A

a, ΰ (Fr) – at, to, by, for, in, in the style of
a 2 – see a due in this list
aber (Ger) – but
a bene placido – up to the performer
a cappella – in the manner of singing in a chapel; i.e., without instrumental accompaniment
a capriccio - in a capricious style
accelerando – accelerating; gradually increasing the tempo
accentato – accented; with emphasis
acciaccatura – crushing; i.e., a very fast grace note that is "crushed" against the note that follows and takes up no value in the measure
accidental - a sharp, flat, or natural sign (not in the key signature)
accompagnato – accompanied; i.e., with the accompaniment following the soloist, who may speed up or slow down at will
adagietto – rather slow
adagio – at ease; i.e., slow
adagissimo – very slow
ad libitum (commonly ad lib; Latin) – at liberty; i.e., the speed and manner of execution are left to the performer
a due – Intended as a duet; for two voices or instruments; together; two instruments are to play in unison, after divisi or a solo passage for one of the instruments
affabile - in a pleasant manner
affettuoso, affettuosamente, or affectueusement (Fr) – with affect (that is, with emotion); see also con affetto
affrettando – hurrying, pressing onwards
agile – swiftly
agitato – agitated
air - a melodious composition used in some classic suites, which was designed to accompany dancing, but it was not of the standard dance forms such as Gavotte or Minuet
al, alla – to the, in the manner of (al before masculine nouns, alla before feminine)
al fine - to the end
alla breve – two minim (half-note) beats to a bar, rather than four crotchet (quarter-note) beats
alla marcia – in the style of a march
allargando – broadening, becoming a little slower
allegretto – a little lively, moderately fast
allegro – cheerful or brisk; but commonly interpreted as lively, fast
allegro assai - very quick
allemande - the first of the dances in the classic suite, written in duple time and played at a moderate tempo
als (Ger) – than
altissimo – very high
alto – high; often refers to a particular range of voice, higher than a tenor but lower than a soprano
am Steg (Ger) – at the bridge; i.e., playing a bowed string instrument near its bridge (see sul ponticello in this list)
amabile – amiable, pleasant
ambitus - the range of a plainsong from its highest to its lowest tone.
amoroso – loving
andante – at a walking pace; i.e., at a moderate tempo
andantino – slightly faster than andante (but earlier it sometimes used to mean slightly slower than andante)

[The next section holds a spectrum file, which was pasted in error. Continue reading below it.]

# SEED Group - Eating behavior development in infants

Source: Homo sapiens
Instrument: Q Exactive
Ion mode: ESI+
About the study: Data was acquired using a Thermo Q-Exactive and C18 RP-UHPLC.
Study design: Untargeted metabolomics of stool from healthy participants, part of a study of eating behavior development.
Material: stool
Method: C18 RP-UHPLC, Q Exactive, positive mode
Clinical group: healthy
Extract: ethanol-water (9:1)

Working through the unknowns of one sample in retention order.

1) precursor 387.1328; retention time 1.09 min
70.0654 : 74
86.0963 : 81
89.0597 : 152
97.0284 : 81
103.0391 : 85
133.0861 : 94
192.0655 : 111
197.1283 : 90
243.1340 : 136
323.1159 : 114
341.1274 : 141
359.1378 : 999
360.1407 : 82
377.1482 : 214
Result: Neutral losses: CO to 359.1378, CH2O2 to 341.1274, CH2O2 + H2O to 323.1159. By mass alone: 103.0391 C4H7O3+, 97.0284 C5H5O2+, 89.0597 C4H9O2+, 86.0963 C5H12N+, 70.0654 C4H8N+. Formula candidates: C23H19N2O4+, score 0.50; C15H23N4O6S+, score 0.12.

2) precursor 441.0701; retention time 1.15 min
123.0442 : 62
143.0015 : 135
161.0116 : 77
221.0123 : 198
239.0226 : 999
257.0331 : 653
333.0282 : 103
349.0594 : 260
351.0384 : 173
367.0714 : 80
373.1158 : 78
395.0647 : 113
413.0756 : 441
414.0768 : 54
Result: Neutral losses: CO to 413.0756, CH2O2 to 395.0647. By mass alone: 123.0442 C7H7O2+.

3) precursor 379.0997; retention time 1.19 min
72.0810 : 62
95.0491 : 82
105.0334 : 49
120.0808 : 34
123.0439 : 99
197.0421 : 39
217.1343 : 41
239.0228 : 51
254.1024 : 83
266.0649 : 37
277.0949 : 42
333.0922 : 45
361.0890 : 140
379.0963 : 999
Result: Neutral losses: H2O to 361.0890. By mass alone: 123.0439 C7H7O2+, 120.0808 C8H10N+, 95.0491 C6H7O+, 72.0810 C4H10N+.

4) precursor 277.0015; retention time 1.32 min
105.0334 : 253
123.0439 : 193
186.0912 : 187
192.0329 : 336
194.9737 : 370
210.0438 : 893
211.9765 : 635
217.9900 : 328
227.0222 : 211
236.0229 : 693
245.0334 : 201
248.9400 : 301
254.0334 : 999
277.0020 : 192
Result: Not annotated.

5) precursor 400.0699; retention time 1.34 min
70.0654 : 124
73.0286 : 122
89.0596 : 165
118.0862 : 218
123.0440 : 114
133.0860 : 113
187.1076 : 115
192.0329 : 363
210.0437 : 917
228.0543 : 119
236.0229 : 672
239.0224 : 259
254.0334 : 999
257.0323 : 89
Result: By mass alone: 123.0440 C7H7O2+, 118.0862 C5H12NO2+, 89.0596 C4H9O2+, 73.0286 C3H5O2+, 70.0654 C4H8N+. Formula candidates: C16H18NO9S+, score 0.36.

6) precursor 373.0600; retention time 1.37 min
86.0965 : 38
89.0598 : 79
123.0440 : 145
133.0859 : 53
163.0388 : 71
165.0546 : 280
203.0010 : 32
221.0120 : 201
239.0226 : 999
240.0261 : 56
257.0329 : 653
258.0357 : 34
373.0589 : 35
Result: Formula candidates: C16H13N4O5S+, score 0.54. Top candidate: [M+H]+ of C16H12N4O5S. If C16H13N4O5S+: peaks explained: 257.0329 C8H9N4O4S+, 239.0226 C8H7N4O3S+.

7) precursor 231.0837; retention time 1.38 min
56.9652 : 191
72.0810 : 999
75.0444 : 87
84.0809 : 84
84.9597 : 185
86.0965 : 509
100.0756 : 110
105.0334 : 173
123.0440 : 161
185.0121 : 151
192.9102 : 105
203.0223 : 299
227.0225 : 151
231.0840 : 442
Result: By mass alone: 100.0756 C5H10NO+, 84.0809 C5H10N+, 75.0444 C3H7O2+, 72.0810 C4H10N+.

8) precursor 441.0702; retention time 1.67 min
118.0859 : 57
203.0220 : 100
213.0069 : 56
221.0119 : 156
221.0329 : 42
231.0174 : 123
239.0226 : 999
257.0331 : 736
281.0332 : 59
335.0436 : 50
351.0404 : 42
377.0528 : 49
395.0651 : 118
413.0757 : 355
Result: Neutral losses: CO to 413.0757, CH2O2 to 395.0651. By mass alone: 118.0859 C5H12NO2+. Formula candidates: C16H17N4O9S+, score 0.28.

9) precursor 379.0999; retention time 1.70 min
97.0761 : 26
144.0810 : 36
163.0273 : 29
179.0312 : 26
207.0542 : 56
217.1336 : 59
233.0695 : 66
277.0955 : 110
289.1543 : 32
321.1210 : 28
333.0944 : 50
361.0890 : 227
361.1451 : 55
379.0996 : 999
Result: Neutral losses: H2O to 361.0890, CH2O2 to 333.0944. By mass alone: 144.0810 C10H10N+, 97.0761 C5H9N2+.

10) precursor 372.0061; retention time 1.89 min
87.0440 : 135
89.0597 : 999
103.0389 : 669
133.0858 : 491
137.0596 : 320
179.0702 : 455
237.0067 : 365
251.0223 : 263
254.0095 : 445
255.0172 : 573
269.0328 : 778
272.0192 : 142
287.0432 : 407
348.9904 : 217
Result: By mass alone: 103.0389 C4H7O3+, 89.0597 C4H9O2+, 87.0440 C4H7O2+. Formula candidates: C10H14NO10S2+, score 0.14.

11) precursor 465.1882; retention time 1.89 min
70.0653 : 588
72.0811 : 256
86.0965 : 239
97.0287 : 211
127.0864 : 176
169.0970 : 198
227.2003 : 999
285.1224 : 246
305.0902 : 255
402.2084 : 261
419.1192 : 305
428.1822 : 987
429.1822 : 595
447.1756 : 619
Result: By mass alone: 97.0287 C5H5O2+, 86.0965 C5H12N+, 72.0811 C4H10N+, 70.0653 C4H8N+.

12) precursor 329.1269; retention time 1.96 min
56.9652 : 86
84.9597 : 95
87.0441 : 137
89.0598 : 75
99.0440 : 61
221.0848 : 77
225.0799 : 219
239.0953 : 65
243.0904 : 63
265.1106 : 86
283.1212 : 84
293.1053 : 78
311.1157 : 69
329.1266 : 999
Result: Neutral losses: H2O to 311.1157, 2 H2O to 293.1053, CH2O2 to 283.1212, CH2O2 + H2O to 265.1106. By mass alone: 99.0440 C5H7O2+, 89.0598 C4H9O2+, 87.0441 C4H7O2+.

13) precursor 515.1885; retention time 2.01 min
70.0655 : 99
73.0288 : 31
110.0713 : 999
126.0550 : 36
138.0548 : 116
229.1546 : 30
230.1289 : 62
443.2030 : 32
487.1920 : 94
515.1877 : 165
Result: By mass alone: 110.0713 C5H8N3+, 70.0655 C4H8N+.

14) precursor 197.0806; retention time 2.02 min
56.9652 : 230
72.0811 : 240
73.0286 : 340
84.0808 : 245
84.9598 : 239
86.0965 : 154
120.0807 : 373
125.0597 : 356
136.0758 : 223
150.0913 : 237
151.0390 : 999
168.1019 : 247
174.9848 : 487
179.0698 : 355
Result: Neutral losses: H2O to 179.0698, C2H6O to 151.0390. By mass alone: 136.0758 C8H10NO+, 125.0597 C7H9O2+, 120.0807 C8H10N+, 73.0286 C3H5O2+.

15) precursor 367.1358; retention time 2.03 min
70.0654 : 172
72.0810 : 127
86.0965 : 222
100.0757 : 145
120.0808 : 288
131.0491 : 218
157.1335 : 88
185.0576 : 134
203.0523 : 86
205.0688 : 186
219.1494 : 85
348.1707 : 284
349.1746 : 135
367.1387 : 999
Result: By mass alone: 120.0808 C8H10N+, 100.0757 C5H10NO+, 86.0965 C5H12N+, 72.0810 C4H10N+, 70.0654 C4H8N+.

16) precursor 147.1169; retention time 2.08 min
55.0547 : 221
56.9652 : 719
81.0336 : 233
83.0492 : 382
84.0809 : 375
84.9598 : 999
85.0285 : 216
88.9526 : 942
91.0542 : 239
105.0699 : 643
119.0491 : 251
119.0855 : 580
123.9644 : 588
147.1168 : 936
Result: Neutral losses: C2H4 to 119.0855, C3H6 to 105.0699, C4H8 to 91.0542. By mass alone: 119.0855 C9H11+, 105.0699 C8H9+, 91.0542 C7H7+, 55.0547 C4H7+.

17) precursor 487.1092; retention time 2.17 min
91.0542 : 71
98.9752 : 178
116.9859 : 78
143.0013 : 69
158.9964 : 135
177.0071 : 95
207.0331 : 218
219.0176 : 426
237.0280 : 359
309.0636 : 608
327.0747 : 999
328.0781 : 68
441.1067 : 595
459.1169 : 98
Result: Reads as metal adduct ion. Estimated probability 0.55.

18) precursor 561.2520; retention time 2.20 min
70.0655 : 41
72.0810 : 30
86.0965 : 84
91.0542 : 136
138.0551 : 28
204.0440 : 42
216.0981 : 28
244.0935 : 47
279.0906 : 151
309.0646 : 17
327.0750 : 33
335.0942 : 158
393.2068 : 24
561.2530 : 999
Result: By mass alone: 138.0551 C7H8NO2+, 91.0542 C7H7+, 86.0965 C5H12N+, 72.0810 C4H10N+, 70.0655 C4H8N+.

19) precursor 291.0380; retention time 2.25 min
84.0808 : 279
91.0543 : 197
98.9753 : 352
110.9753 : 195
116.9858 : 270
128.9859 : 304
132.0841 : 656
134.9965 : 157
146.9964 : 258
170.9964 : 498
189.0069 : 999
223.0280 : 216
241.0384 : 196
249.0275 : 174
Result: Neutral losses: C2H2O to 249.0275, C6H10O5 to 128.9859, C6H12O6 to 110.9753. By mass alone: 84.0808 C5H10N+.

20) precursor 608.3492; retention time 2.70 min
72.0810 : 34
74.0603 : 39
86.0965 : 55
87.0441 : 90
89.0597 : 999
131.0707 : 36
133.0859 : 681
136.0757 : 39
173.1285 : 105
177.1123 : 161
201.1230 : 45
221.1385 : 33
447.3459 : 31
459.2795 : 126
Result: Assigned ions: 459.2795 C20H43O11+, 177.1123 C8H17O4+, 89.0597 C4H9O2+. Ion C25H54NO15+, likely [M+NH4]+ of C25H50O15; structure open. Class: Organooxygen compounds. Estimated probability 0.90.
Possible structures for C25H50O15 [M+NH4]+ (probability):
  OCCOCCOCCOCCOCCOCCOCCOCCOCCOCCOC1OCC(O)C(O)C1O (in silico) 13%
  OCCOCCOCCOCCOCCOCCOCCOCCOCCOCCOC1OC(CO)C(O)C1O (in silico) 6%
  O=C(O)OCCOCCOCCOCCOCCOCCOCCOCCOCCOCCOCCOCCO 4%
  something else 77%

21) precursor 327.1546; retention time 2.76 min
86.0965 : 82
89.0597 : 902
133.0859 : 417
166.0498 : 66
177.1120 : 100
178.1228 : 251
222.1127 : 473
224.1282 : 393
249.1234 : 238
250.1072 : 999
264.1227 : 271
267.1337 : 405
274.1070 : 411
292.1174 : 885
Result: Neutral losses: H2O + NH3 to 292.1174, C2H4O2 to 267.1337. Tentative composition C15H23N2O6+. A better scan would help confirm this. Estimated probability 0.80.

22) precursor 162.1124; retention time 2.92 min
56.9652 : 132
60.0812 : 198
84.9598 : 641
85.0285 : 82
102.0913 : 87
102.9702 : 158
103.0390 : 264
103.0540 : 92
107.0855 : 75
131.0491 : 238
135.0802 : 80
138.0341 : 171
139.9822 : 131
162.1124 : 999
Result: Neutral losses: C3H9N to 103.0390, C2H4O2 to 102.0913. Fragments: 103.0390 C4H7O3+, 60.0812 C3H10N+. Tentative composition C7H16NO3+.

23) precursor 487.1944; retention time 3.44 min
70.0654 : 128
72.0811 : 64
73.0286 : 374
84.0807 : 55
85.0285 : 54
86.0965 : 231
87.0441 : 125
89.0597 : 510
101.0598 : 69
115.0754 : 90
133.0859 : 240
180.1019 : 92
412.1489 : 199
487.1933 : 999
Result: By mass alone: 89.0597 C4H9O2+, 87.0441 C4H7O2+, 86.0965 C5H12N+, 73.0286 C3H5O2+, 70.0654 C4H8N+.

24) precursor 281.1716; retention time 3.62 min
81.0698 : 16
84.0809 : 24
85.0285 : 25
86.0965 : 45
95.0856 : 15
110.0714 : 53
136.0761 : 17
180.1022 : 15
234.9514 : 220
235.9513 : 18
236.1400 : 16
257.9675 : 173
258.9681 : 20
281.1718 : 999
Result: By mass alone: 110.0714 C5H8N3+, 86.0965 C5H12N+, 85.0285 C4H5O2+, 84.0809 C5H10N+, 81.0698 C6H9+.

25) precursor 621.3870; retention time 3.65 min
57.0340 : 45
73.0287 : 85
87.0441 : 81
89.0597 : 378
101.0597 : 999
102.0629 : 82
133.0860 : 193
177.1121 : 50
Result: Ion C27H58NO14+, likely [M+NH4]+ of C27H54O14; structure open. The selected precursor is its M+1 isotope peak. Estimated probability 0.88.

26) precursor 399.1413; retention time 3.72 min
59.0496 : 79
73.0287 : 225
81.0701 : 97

andare - go on
a niente – to nothing; an indication to make a diminuendo to pppp
animato, animoso – animated, lively
antiphon – a liturgical or other composition consisting of choral responses, sometimes between two choirs; a passage of this nature forming part of another composition
apaisι (Fr) – calmed
a piacere – at pleasure; i.e., the performer need not follow the rhythm strictly
appassionato – passionately
appenato - grieved, distressed
appoggiatura – a grace note that "leans" on the following note, taking up some of its value in the measure
a prima vista – at first sight; i.e., playing or singing something at first sight of the music sheet
arco – the bow used for playing some string instrument; i.e., played with the bow, as opposed to pizzicato (plucked), in music for bowed instruments; normally used to cancel a pizzicato direction
aria - a melodic composition for solo voice with accompaniment, or a song in ABA form in opera, oratorio, or cantata
arietta – a short aria
arioso – airy, or like an air (a melody); i.e., in the manner of an aria; melodious
arpeggio – like a harp; i.e., the notes of the chords are to be played quickly one after another (usually ascending) instead of simultaneously. In music for piano, this is sometimes a solution in playing a wide-ranging chord whose notes cannot be played otherwise. Music generated by the limited hardware of video game computers uses a similar technique to create a chord from one tone generator. Arpeggios (or arpeggi) are also accompaniment patterns. See also broken chord in this list.
assai – very
assai piu - much more
assez (Fr) – enough, sufficiently; sometimes used in the same sense as assai
a tempo – in time; i.e., the performer should return to the main tempo of the piece (after an accelerando or ritardando, etc.); also may be found in combination with other terms such as a tempo giusto (in strict time) or a tempo di menuetto (at the speed of a minuet)